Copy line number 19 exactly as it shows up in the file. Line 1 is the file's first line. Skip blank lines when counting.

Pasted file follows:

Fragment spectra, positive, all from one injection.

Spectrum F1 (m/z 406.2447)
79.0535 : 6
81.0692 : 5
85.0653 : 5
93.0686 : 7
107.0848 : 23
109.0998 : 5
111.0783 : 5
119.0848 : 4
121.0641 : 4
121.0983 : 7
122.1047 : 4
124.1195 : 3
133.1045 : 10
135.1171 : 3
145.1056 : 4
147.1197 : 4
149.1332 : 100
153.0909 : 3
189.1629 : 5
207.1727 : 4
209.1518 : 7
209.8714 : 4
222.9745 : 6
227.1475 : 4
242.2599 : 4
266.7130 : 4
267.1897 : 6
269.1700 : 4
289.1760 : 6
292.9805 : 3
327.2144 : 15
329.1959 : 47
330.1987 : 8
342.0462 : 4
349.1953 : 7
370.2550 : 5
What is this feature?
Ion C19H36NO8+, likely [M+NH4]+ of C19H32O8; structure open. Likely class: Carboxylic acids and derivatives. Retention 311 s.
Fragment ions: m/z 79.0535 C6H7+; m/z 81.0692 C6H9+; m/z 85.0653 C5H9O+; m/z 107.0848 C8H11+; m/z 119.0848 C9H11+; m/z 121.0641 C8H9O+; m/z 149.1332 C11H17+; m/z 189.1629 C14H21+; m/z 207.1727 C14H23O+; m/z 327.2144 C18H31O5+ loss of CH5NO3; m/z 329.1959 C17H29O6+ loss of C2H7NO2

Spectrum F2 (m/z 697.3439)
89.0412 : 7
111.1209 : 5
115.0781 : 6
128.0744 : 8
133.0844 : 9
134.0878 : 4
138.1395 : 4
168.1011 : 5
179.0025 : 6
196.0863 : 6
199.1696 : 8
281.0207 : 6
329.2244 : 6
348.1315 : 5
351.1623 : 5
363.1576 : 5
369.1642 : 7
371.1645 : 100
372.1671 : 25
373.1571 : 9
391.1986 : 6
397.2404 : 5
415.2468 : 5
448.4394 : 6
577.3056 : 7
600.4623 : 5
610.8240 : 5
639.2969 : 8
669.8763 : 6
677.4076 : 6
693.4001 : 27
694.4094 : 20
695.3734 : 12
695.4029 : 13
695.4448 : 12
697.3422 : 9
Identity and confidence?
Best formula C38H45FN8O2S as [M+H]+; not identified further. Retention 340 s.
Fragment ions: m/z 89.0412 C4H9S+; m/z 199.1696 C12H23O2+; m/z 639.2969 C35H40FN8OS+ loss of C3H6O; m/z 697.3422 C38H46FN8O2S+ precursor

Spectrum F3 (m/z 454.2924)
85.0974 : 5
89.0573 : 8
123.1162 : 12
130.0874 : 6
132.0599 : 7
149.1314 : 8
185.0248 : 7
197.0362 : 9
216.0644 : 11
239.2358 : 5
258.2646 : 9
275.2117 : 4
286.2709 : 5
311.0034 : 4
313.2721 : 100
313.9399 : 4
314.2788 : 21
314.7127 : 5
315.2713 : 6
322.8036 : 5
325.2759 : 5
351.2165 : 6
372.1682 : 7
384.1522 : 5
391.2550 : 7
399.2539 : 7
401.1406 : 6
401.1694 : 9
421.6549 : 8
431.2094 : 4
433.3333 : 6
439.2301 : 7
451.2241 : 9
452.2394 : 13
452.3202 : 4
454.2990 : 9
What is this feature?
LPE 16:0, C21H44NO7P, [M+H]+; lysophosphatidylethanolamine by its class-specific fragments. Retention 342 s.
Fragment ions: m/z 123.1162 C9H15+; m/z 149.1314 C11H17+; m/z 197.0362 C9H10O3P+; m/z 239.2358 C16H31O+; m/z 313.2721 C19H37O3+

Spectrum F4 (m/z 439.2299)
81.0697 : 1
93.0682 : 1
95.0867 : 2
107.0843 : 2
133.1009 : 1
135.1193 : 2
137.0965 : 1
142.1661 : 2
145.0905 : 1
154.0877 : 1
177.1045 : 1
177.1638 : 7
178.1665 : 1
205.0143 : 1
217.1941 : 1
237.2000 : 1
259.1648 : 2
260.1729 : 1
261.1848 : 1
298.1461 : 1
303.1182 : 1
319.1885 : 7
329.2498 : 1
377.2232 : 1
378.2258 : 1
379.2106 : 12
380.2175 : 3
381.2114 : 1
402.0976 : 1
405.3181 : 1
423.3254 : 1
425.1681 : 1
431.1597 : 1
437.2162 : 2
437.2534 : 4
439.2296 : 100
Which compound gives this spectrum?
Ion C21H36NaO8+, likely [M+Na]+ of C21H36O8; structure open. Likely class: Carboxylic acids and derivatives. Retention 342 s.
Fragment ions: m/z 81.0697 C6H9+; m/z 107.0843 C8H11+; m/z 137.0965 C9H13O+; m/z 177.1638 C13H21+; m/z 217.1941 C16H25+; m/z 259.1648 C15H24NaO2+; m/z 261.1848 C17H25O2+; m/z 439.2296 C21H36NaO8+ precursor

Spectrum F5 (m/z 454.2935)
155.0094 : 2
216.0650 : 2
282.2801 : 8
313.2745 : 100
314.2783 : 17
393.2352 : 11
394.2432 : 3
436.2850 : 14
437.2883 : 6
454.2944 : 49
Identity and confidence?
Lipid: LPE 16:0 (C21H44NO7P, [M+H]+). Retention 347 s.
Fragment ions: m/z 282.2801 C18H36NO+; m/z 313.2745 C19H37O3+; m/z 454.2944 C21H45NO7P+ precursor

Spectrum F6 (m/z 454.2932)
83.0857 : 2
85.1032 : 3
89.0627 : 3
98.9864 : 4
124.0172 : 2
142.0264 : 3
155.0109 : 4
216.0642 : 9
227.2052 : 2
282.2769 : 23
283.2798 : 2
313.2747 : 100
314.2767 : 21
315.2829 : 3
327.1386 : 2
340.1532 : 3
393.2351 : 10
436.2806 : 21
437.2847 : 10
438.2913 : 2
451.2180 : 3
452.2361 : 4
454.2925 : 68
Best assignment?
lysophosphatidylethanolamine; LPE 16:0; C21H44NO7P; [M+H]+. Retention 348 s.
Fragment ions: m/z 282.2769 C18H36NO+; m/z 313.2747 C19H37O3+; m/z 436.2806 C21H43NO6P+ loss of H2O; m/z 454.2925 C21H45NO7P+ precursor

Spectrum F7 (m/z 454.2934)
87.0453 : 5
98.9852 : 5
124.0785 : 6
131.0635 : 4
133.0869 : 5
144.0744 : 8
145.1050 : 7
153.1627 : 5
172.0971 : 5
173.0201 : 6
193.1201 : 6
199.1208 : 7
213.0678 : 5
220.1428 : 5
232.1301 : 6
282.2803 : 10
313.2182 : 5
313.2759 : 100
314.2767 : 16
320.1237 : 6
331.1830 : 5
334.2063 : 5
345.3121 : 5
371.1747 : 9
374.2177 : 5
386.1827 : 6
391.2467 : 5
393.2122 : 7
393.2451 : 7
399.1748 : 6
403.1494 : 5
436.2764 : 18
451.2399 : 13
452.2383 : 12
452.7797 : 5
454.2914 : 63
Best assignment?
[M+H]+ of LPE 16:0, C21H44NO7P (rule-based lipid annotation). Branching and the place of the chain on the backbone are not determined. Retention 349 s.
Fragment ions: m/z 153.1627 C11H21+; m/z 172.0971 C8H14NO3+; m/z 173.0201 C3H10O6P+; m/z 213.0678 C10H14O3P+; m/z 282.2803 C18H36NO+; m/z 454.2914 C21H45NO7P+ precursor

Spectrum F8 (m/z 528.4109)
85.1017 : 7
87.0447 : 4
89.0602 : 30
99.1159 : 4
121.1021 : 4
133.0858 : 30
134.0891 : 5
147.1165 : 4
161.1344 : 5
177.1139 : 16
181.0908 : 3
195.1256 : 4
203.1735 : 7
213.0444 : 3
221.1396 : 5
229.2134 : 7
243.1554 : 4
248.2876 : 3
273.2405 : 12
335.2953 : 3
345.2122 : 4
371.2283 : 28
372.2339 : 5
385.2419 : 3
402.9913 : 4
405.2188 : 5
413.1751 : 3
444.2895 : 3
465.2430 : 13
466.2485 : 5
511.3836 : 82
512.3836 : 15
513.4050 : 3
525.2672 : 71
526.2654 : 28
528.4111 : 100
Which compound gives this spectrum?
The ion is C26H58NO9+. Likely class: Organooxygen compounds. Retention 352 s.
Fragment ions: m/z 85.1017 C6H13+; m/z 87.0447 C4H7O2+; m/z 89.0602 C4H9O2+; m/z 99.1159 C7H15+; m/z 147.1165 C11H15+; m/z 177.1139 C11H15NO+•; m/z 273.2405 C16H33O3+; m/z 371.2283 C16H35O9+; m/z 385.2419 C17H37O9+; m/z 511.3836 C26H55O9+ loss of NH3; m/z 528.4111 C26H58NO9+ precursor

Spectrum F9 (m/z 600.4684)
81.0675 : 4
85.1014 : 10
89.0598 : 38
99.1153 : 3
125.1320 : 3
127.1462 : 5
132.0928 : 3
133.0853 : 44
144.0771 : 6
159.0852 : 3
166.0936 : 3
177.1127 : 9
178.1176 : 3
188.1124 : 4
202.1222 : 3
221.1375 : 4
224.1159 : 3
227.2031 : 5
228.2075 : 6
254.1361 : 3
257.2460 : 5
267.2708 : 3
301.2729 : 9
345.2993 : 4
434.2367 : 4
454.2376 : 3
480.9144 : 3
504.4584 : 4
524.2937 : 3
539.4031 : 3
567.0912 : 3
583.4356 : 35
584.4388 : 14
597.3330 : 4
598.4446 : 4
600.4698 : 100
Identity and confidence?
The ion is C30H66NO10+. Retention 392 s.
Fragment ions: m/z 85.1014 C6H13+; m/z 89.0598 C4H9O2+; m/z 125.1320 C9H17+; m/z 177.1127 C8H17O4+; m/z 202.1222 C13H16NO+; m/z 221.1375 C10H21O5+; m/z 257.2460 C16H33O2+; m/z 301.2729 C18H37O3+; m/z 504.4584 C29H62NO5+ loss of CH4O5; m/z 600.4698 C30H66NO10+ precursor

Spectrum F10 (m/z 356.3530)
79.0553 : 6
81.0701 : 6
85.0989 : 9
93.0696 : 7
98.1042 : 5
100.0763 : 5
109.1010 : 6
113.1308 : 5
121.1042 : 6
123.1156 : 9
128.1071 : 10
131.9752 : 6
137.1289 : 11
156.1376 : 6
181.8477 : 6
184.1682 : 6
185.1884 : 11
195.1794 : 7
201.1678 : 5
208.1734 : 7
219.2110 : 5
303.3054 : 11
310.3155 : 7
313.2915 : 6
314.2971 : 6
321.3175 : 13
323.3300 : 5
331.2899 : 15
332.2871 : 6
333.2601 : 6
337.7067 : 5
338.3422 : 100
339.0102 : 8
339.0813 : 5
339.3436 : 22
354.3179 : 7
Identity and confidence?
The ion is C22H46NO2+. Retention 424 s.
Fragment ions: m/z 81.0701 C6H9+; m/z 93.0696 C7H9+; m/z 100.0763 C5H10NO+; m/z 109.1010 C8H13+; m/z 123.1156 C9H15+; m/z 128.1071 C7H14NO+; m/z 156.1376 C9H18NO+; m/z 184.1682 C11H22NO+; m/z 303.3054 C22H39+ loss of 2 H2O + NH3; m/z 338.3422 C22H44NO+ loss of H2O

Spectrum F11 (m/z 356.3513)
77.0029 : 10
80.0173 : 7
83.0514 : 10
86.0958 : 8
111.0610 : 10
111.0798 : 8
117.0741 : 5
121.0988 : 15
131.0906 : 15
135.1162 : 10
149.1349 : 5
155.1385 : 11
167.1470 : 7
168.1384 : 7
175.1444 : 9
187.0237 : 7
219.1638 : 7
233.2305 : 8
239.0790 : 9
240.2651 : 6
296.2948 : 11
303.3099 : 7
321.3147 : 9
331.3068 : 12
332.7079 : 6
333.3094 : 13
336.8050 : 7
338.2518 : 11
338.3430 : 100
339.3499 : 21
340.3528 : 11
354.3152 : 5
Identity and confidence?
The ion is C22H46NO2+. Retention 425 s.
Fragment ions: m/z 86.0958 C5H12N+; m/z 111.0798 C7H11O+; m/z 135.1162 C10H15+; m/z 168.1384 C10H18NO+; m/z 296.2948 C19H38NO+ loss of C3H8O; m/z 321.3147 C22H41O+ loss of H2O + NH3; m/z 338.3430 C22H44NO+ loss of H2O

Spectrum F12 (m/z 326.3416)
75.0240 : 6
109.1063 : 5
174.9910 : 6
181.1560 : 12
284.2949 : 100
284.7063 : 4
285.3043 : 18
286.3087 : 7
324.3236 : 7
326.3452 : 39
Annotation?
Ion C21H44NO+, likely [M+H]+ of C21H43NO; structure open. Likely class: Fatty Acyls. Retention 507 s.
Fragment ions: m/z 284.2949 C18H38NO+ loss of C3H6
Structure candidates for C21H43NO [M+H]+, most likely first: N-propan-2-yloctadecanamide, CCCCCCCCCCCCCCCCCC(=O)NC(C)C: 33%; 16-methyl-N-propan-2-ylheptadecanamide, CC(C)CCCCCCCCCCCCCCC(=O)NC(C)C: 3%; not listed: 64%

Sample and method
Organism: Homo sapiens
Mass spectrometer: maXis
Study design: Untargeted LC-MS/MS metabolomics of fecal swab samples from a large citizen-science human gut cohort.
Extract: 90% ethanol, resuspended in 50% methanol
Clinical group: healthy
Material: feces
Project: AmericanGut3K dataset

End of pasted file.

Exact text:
149.1332 : 100